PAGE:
1.The Road Back. At this part of the journey, just as the hero stepped over the threshold into the special world in the beginning, he will now step through that same door to return home to his ordinary world. But he returns home with the rewards and treasures that he earned along the path of his journey. However, as I said earlier, the struggle isn’t over yet. The hero (and the story) meet one last obstacle standing between him and his ordinary world. This is where the hero may have to make one last choice, and the choice is typically a point where he must choose between his own personal goal and another cause.

In the case of Misadventures of a Magician’s Son, Jack makes a request of Alex. And although Alex would prefer to go home and get on with his life, he can’t refuse Jack. So, he steps back into the special world one more time. And this is where that exciting chase scene comes in.

2. Resurrection. Some would say, when the resurrection occurs, this is the true climax. This battle goes beyond the hero’s personal world.

In Misadventures of a Magician’s Son, Alex is purely concerned about the wellbeing of others when he risks going back into the special world. Of course, it is because he cares about Jack that he takes action, but the prize will be Jack’s and some others some other characters’, not Alex’s. If he fails, Jack and others will suffer. Laurie does a fabulous job of bringing readers into Alex’s fears, struggles, and hopes. If Alex succeeds, he will rise from this battle a new person. He will be reborn, so to speak.

3. Return with the Elixir (Denouement). In the final step of The Hero’s Journey, all the tension built through the last push back into the ordinary world is released. All loose ends of the plot are tied together. Any promises made to the reader have been fulfilled. Lessons are learned, and although the resolution may not be what was anticipated initially, the resolution is usually clear. Having learned many things and growing as a person, the hero returns home to his ordinary world a changed person with a new perspective. This is his final reward. The reader has a sense of satisfaction from observing the hero’s self-realization, or the end of his struggling. The resolution and return to the ordinary world represents three things to the hero and the reader:

1) Change
2) Success
3) And proof of the hero’s journey.

And as I’ve stated before, the hero will return to where he started, but things will never be the same as they were before he stepped onto the path of his journey.

I won’t share the final stage of Misadventures of a Magician’s Son, but I will tell you that Laurie wraps this story up in a beautiful and perfect bow. Alex and some of the supporting characters (especially Jack and Joker) definitely experience growth and change. And Alex’s ordinary world will never be the same again. This is his new normal. 

During this post, I’ve mostly presented what happens on the surface (or externally) via action, adventure, and humor. But I think it is really important to emphasize the personal growth we see in Alex. He overcomes his internal struggles as well as his external. And he will never be the boy he was when he first arrived in that foggy harbor town again. He has changed, in a good way, forever.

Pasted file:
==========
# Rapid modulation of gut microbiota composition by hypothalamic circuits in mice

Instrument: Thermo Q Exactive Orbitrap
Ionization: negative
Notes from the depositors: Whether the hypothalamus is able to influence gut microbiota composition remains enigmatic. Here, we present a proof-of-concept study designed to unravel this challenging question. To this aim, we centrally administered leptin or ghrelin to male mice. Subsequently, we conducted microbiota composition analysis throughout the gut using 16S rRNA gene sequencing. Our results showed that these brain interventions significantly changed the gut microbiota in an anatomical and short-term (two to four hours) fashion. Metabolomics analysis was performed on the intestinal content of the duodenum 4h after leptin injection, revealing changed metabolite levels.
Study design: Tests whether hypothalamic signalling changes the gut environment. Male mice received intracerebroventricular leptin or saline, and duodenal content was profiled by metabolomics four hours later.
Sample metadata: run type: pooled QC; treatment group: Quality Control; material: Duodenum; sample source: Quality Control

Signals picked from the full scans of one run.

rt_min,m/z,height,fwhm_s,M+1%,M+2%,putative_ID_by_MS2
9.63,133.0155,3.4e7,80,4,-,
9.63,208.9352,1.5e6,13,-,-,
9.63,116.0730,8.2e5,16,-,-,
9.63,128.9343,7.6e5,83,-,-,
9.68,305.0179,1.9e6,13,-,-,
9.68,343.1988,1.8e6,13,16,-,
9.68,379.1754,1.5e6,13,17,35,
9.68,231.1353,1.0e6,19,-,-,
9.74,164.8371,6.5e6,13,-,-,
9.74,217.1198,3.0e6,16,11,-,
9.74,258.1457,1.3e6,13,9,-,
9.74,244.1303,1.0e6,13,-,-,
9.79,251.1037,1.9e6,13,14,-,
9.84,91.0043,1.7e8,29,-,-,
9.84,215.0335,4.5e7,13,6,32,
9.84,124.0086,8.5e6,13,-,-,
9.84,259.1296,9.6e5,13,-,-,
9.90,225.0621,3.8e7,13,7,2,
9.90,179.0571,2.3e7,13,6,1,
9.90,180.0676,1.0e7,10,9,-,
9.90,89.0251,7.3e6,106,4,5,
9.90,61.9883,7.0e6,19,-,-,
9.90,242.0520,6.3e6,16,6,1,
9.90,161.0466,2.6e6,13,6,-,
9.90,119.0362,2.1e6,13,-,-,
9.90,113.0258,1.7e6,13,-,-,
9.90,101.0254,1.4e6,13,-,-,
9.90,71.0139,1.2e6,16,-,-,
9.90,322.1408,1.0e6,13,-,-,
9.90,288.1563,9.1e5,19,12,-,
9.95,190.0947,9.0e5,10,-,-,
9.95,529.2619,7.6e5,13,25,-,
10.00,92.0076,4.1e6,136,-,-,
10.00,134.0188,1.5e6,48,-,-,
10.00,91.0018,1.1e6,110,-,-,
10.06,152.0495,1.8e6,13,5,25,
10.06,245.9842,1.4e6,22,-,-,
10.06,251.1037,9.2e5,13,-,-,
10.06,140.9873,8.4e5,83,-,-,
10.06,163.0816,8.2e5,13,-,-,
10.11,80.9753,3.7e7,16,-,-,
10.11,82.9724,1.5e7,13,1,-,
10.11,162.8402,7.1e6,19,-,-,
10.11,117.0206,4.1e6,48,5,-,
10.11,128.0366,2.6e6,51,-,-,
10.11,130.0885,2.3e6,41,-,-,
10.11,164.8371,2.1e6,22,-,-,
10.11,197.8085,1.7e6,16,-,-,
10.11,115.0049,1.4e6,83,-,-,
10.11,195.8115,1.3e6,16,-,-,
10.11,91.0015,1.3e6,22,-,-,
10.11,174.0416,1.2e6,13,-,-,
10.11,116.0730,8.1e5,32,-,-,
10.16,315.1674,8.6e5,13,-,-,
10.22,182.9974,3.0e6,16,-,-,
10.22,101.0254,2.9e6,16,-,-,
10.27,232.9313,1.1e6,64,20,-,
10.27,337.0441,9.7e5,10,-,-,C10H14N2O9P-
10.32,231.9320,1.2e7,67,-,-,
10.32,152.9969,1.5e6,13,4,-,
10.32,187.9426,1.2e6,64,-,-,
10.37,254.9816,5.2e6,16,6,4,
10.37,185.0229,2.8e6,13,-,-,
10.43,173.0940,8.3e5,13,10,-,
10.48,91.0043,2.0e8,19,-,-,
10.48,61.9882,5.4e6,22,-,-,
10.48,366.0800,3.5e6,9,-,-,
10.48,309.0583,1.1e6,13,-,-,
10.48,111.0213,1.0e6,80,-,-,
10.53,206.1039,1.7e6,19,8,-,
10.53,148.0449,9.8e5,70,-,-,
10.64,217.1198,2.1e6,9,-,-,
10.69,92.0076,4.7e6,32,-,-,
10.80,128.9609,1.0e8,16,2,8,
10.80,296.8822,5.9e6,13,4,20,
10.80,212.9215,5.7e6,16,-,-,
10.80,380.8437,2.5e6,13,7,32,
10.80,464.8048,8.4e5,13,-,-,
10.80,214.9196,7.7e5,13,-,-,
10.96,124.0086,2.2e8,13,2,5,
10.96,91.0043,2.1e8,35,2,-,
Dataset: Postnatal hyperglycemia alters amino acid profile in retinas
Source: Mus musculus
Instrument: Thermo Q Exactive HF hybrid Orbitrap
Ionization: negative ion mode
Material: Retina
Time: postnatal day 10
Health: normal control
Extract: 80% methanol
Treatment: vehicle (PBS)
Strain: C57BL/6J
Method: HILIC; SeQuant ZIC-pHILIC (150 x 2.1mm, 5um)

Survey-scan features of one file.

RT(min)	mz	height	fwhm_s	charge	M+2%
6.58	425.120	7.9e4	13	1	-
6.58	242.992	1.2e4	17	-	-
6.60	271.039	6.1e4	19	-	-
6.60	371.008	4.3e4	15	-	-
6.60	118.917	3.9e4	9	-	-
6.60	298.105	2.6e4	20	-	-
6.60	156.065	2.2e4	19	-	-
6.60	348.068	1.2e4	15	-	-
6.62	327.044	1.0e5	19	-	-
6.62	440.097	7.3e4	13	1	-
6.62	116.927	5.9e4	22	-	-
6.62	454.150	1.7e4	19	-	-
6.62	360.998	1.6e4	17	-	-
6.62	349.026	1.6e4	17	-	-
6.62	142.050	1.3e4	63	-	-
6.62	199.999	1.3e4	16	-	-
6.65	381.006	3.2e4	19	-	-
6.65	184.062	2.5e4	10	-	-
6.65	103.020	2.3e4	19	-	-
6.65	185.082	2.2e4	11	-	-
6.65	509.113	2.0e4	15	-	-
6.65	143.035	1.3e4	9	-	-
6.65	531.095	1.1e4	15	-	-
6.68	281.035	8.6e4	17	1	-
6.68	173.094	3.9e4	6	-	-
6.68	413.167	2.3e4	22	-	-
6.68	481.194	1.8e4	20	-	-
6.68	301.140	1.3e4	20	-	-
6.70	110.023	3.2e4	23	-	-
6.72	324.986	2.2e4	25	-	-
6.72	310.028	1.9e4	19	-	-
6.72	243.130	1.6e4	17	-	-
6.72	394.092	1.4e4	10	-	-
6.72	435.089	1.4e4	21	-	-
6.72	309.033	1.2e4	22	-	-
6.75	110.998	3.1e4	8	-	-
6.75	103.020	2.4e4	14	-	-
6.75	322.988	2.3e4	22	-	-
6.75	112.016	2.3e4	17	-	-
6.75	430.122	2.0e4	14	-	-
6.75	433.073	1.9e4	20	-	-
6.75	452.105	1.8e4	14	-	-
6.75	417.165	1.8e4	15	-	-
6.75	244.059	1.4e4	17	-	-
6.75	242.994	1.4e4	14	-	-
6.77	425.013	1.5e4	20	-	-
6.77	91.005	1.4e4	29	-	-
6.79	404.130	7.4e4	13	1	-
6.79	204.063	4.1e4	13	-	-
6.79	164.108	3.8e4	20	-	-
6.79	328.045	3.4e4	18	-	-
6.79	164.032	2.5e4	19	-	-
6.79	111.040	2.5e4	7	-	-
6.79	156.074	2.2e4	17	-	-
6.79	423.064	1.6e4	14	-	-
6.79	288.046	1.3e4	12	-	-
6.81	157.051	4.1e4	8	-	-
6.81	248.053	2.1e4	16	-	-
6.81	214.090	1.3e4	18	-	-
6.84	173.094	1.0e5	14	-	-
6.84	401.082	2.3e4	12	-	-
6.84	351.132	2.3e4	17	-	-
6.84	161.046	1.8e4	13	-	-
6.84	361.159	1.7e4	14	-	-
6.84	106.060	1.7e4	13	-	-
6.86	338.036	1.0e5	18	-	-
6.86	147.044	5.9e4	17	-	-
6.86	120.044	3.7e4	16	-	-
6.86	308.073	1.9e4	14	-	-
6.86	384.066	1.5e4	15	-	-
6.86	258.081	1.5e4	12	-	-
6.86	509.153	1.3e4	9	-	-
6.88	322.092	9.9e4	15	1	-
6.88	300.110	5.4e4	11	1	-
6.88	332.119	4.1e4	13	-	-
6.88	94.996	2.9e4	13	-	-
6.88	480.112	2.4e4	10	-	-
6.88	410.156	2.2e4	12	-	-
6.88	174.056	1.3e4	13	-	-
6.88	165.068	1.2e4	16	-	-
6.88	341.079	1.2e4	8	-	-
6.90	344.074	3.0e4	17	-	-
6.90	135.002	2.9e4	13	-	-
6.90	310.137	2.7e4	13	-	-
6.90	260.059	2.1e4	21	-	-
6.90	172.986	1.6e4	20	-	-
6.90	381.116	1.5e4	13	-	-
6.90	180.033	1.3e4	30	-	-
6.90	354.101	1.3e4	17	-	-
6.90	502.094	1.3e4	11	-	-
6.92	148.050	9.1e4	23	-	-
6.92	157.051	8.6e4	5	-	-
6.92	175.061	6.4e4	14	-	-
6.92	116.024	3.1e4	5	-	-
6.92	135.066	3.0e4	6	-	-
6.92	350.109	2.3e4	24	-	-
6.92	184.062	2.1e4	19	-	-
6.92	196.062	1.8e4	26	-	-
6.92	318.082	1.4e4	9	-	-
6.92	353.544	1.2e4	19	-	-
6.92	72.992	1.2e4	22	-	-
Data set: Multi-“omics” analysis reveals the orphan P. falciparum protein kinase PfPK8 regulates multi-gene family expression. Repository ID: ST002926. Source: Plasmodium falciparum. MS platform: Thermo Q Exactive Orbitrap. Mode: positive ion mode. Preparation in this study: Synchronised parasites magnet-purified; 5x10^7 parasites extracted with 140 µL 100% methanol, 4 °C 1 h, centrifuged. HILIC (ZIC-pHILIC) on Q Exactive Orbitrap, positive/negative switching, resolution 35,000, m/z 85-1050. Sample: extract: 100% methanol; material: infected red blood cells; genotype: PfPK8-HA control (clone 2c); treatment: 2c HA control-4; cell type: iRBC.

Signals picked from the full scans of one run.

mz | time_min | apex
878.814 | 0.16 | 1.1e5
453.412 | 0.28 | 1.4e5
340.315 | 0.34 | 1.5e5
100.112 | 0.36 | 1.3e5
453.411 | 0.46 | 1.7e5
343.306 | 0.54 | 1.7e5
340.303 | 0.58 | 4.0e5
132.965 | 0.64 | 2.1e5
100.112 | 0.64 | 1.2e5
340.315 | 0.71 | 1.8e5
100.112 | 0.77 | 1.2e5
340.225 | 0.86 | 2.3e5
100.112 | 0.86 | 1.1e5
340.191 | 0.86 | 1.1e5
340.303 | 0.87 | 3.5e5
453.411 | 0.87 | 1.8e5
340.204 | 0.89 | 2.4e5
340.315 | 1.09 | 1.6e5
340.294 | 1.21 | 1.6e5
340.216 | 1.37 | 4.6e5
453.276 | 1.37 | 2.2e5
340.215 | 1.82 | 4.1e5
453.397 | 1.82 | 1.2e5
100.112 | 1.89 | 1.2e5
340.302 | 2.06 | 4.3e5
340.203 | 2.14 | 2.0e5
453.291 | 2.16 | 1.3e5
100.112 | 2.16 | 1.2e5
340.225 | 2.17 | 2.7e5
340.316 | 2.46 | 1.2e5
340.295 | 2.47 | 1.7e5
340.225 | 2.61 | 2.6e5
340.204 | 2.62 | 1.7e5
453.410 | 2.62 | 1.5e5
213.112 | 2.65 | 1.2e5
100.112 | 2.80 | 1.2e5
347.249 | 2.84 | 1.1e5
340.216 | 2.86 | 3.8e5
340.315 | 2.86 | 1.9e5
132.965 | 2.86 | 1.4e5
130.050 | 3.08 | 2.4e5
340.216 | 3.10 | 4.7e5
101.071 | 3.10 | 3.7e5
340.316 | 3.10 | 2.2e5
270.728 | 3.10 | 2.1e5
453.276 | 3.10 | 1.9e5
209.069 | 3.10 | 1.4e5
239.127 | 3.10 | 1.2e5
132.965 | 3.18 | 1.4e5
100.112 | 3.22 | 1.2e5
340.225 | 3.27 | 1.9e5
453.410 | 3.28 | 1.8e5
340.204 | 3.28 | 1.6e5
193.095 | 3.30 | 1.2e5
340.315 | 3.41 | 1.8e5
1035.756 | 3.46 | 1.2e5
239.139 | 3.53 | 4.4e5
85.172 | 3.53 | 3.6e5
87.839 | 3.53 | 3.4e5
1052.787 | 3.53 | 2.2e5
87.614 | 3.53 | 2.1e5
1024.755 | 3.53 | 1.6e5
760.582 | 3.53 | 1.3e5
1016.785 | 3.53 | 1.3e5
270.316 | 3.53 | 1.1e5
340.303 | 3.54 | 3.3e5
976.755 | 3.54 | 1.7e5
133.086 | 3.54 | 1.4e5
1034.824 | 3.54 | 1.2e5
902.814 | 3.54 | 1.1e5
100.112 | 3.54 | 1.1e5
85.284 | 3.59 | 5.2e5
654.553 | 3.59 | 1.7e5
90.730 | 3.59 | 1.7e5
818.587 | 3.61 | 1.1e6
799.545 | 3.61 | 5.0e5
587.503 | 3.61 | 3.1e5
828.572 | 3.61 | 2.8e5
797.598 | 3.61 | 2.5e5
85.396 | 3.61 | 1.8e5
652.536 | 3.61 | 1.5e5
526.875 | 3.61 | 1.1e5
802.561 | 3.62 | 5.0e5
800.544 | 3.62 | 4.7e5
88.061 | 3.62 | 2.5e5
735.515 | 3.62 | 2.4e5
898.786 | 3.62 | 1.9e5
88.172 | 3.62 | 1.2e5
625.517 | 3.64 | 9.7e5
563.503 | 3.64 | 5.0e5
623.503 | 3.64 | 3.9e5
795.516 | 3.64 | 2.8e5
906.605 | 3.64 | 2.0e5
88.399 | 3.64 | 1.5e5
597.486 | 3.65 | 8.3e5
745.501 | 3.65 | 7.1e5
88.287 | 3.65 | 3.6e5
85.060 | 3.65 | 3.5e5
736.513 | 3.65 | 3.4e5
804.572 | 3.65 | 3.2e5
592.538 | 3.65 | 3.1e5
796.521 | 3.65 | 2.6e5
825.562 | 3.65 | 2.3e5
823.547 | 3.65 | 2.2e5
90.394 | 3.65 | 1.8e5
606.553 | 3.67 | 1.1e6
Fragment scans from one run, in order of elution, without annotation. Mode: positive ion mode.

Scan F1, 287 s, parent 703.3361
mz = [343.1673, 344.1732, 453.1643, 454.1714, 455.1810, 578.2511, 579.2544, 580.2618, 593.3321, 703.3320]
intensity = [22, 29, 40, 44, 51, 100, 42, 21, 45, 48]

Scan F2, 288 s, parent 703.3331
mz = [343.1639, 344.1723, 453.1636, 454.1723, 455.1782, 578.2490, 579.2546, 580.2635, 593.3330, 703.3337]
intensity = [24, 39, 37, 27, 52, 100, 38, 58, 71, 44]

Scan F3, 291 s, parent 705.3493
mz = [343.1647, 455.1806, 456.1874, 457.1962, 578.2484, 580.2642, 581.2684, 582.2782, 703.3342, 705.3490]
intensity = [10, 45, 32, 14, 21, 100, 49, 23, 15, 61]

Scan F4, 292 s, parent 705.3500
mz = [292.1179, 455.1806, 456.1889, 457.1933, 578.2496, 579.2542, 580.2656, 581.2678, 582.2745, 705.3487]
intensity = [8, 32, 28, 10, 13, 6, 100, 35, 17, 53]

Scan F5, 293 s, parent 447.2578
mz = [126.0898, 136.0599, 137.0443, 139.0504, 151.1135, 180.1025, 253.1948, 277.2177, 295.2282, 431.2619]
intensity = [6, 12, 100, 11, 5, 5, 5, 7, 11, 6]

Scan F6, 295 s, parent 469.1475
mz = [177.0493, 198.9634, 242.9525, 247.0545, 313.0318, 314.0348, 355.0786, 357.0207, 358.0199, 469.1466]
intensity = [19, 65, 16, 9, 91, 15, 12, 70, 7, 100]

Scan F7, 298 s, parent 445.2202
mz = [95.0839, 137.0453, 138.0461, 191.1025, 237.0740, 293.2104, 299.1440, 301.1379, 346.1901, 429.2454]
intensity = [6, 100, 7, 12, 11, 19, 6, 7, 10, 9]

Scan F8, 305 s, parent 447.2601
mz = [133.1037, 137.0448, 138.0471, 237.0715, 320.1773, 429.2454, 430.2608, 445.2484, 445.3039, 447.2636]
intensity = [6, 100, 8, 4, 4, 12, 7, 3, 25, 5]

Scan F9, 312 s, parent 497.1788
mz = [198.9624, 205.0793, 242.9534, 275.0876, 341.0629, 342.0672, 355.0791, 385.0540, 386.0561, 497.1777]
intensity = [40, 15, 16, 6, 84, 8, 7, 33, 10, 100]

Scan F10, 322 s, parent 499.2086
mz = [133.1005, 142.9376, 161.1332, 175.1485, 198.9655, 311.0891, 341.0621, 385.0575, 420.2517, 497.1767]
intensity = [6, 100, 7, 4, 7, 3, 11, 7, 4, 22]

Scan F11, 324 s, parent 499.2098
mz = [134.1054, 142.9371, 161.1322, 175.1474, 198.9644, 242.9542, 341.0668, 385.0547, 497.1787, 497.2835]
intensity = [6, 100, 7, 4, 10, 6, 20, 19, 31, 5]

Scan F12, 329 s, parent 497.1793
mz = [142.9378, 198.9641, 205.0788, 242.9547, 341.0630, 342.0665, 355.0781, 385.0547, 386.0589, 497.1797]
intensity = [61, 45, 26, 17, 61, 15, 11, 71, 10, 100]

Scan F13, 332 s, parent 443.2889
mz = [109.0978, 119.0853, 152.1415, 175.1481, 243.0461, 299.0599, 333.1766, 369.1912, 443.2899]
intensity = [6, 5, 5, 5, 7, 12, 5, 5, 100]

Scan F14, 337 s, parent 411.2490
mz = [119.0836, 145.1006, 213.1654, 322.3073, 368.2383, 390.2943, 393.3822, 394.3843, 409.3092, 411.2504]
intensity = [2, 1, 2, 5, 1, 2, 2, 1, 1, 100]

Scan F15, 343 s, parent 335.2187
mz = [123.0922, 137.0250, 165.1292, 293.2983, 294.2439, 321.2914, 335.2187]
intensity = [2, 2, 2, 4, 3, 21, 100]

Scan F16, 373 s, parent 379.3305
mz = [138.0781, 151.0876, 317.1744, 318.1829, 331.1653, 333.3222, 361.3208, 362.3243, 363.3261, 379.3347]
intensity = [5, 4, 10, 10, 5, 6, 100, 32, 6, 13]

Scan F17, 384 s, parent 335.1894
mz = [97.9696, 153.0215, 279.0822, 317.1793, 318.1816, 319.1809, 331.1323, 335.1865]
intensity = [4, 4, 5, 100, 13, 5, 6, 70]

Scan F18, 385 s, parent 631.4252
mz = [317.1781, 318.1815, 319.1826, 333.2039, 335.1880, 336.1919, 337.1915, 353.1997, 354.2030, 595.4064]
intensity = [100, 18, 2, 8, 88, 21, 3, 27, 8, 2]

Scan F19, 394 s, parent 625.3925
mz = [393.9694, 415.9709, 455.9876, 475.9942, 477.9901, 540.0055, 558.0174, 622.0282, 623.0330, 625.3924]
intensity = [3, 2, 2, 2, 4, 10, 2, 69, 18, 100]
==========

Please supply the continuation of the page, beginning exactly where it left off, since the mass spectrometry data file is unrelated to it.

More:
These are some things that Laurie Smollett Kutscera did right. And how about that beautiful art?

Thank you again for inviting me to be a guest blogger, Becky. And thank you for offering children’s novel writers the motivation to get their books written.


Alayne Kay Christian is the acquisitions editor for Blue Whale Press and an award-winning children’s book author. She is the creator and teacher of a picture book writing course Art of Arc. In addition, she shares her knowledge with writers through free and affordable webinars, at Writing for Children Webinars. She has been a picture book and chapter book critique professional since 2014, and she worked as a 12 X 12 critique ninja for three years. Alayne has spent the last thirteen years studying under some of the top names in children’s literature. Her latest picture book, An Old Man and His Penguin: How Dindim made João Pereira de Souza an Honorary Penguin, is scheduled for release in May. It will be open for pre-orders soon. Her next picture book, The Weed that Woke Christmas: The Mostly True Story of the Toledo Christmas Weed, will be released later this summer. Alayne is also the author of the award-winning Sienna the Cowgirl Fairy chapter book series. The next Sienna, the Cowgirl Fairy: Cowboy Trouble will be coming soon.


Thursday 26 March 2020

What Laurie Did Right: Middle Grade Magic (And a mini-lesson in The Hero's Journey) by Alayne Kay Christian #ChaBooCha

Image by by Enrique Meseguer from Pixabay 
(And a mini-lesson in The Hero’s Journey)
by Alayne Kay Christian

PART ONE OF TWO: Act One of The Hero’s Journey

Thank you, Becky, for having me back again as a guest blogger for this very
important event—the Chapter Book Challenge. I usually offer my thoughts in a
“what NOT to do” type message. As I was thinking about what I wanted to share
for this year’s Chapter Book Challenge, Blue Whale Press’s latest middle grade
book, Misadventures of a Magician’s Son, came to mind. I thought of it for two

1) Because we recently released it for pre-orders, so it’s on my mind. It will be
released April 1!
2) It’s a great story.

Once that book came to mind, my thought was, Why not focus on what to do right?
And with that a blog post was about to be born. But I have a “little” quirk, which is
that I can easily get carried away when I’m analyzing stories and discussing writing